Niagara Bottling's Fall
Lake County economic developers lured the company in, then spit it out.
But while Hess spent many hours with regional and local economic developers, as well as city and county staff, most local elected officials didn’t know about the plan.
When the plan finally went public, the public went ballistic. Water-supply problems in the county are more than obvious: The same epic drought that’s gripping the rest of Florida and the Southeast has reduced its beautiful namesake lakes to puddles. The idea of a bottler tapping the county’s most important resource created what longtimers say was the loudest — and broadest — public outcry in memory.
The elected officials, including a county commissioner who had met with Hess and supported Niagara’s plans, got the water religion. Two months after Hess closed on the property, Lake County commissioners unanimously voted down Niagara’s incentive package. Groveland city commissioners, meanwhile, unanimously denied the company’s request for the sanitary sewer connection that’s crucial to Niagara’s operations.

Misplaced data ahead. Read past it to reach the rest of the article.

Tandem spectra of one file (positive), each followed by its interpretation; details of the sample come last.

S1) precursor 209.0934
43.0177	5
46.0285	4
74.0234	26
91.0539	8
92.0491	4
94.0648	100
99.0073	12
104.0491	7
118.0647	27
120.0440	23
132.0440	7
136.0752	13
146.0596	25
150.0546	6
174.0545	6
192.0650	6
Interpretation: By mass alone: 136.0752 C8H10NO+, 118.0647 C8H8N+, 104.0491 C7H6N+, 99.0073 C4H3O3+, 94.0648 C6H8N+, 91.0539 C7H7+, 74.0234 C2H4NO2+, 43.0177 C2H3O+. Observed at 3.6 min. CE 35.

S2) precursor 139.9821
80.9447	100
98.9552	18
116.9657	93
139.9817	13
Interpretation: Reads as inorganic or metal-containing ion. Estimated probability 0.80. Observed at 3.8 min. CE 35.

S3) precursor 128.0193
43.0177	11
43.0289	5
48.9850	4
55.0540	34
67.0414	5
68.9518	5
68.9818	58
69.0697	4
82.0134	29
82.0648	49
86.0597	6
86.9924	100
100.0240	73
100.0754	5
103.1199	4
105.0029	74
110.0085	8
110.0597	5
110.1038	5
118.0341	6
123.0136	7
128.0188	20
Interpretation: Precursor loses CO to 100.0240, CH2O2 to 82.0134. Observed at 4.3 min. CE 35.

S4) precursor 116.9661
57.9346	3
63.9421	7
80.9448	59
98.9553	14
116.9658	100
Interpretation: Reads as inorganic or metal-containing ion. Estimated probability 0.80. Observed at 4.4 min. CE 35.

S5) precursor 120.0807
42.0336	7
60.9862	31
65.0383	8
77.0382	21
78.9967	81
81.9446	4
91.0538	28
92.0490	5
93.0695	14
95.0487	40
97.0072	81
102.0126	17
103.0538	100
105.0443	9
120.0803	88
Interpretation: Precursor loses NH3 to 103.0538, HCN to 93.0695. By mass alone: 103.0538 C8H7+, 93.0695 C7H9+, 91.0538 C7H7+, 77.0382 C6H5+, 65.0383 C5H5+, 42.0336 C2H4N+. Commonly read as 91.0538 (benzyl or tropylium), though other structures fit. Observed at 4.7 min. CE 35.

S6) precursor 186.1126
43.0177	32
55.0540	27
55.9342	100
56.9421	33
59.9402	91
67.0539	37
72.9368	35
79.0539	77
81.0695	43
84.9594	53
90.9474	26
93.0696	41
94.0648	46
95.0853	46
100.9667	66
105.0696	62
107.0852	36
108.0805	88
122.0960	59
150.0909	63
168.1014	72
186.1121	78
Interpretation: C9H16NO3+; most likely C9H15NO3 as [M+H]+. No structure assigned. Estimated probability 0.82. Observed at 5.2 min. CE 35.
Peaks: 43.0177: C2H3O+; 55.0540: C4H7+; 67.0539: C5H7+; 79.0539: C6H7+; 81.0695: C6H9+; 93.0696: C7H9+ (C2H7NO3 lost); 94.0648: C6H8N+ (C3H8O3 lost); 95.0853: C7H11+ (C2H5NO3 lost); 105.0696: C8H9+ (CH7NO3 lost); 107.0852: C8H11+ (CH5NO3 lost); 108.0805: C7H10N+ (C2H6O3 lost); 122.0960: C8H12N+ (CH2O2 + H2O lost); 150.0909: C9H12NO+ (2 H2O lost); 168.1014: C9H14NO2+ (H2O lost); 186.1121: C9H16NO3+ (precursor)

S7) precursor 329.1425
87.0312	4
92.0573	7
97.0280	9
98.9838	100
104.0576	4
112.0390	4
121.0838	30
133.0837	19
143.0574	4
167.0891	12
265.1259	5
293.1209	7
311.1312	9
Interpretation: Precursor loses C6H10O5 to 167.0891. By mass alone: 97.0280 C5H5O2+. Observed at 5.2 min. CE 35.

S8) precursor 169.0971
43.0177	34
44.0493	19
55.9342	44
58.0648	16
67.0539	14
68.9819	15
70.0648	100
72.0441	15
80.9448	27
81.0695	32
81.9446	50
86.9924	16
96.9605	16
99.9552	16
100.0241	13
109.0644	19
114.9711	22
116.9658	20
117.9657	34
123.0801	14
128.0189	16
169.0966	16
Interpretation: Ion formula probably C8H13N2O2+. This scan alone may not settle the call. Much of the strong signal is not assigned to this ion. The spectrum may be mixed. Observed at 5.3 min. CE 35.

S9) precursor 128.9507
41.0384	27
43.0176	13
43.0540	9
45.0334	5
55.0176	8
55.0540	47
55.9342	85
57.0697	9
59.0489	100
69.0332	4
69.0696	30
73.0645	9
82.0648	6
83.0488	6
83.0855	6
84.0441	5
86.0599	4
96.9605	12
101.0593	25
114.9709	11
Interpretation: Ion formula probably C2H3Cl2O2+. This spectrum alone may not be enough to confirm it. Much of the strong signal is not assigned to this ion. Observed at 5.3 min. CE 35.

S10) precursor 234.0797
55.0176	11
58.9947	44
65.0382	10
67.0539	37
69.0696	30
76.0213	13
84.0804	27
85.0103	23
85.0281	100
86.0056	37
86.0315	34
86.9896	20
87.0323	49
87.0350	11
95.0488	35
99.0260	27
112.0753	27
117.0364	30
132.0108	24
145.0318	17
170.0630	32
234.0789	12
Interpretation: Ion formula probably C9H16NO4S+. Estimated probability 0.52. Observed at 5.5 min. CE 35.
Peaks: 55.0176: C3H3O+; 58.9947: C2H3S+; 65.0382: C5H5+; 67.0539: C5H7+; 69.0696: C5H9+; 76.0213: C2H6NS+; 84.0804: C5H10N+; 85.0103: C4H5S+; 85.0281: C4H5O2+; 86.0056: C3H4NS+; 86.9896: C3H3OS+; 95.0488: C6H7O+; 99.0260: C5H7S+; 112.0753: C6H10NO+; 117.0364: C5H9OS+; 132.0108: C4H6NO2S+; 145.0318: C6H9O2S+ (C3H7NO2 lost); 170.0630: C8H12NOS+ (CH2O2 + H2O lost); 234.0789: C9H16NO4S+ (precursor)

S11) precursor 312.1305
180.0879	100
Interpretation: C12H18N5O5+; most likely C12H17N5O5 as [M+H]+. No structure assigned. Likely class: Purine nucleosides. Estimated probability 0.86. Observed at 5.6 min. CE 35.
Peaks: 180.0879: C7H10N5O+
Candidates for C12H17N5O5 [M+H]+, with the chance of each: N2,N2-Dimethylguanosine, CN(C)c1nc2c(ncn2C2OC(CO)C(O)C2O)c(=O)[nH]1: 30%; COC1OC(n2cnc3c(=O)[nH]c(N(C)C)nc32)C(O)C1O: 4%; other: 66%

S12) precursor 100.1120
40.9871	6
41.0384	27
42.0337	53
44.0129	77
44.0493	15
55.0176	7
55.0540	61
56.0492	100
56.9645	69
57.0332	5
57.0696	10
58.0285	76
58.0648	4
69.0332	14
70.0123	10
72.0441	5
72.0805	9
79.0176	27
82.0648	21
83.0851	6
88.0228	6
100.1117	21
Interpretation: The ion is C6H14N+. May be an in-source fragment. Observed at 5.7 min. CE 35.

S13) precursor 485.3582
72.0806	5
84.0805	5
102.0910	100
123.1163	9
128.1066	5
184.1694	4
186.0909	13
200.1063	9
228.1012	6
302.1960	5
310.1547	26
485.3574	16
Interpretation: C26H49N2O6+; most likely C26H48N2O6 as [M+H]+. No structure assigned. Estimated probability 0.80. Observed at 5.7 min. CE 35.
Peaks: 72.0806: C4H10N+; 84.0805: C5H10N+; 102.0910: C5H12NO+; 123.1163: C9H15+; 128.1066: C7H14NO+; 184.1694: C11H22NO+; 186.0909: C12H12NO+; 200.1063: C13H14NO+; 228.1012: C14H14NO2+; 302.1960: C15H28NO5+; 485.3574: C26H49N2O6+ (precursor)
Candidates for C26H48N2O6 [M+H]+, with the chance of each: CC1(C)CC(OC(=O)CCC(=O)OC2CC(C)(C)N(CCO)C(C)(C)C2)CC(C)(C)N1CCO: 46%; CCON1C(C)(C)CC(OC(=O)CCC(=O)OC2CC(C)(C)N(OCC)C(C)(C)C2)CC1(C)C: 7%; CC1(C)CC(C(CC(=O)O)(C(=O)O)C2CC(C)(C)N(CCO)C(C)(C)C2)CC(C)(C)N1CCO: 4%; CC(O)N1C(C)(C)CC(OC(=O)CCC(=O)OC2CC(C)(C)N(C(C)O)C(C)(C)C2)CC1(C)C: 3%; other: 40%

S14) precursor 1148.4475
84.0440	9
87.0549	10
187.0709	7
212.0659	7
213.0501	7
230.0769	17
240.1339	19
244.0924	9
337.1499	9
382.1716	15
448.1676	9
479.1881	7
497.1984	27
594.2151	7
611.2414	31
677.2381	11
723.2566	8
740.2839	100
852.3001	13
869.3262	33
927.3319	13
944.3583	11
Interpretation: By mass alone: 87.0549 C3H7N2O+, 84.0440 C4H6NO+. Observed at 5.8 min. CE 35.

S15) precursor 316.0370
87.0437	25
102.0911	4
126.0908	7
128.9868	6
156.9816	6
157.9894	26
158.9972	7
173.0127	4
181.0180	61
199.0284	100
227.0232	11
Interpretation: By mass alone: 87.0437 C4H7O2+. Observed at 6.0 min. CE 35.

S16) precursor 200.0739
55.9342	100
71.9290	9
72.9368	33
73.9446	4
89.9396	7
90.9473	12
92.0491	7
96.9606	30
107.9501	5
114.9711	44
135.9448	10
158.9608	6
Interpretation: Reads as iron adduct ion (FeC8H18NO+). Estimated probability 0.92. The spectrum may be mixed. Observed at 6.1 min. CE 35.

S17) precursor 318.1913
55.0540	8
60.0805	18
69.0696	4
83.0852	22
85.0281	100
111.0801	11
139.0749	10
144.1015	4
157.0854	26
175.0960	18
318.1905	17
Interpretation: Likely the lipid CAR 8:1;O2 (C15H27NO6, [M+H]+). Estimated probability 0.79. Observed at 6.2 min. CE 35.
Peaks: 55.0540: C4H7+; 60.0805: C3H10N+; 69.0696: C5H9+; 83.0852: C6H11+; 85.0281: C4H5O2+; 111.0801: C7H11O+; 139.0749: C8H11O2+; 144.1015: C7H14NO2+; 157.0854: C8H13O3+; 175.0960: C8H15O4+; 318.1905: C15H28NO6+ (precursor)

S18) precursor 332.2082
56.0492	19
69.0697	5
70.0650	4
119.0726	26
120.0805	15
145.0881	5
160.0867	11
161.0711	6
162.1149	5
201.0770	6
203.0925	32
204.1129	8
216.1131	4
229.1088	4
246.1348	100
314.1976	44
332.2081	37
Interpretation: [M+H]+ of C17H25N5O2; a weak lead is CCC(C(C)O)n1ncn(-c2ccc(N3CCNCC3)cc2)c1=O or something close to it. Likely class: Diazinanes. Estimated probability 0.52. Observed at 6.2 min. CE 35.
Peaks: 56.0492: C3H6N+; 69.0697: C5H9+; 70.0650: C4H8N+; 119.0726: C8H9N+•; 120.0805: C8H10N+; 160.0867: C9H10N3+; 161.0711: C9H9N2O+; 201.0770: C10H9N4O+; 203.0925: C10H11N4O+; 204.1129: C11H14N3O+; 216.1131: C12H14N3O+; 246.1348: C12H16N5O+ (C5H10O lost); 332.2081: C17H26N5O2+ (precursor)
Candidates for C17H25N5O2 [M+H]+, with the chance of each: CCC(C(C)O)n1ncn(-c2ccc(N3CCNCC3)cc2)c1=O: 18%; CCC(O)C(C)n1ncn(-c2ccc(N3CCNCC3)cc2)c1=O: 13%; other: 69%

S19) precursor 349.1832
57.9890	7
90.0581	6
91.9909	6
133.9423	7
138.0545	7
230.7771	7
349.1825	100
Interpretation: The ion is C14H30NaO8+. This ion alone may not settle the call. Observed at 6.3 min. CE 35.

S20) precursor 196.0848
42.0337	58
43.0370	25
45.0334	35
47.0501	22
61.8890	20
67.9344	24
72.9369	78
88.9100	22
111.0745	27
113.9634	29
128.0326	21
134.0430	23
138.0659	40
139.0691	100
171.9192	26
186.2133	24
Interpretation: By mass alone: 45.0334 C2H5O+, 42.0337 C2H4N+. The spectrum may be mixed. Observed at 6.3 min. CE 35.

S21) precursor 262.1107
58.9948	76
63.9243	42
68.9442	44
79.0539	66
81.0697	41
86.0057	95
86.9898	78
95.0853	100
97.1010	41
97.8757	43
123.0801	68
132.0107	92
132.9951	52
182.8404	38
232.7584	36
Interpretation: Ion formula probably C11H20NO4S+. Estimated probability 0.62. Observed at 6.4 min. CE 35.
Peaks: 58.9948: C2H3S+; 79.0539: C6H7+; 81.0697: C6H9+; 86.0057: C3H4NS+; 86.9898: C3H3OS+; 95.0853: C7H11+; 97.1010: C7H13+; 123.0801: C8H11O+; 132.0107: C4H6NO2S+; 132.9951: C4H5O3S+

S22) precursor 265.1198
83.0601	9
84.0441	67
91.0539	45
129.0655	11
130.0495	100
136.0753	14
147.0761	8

On the q.t.
Supply Line: California-based Niagara Bottling — a $300-million, family-owned company — produces private-label bottled water for Costco, Albertsons and many Vegas casinos. [Photo courtesy Niagara Bottling]
The issue, elected officials say, is not economic development or growth vs. no growth. It’s water. Lake County is front and center in Florida’s water crisis: Water managers have told local officials they must find and fund alternative sources by 2013, when population growth will outstrip sustainable groundwater supply. The county has been warring with neighboring developments, including The Villages, over permits to pump groundwater and over possible diversions of surface water. “The idea of having a company mine our water resources and ship them out of the county when we are asking people to conserve and pay for alternative sources is just ridiculous,” says Lake County Commissioner Elaine Renick.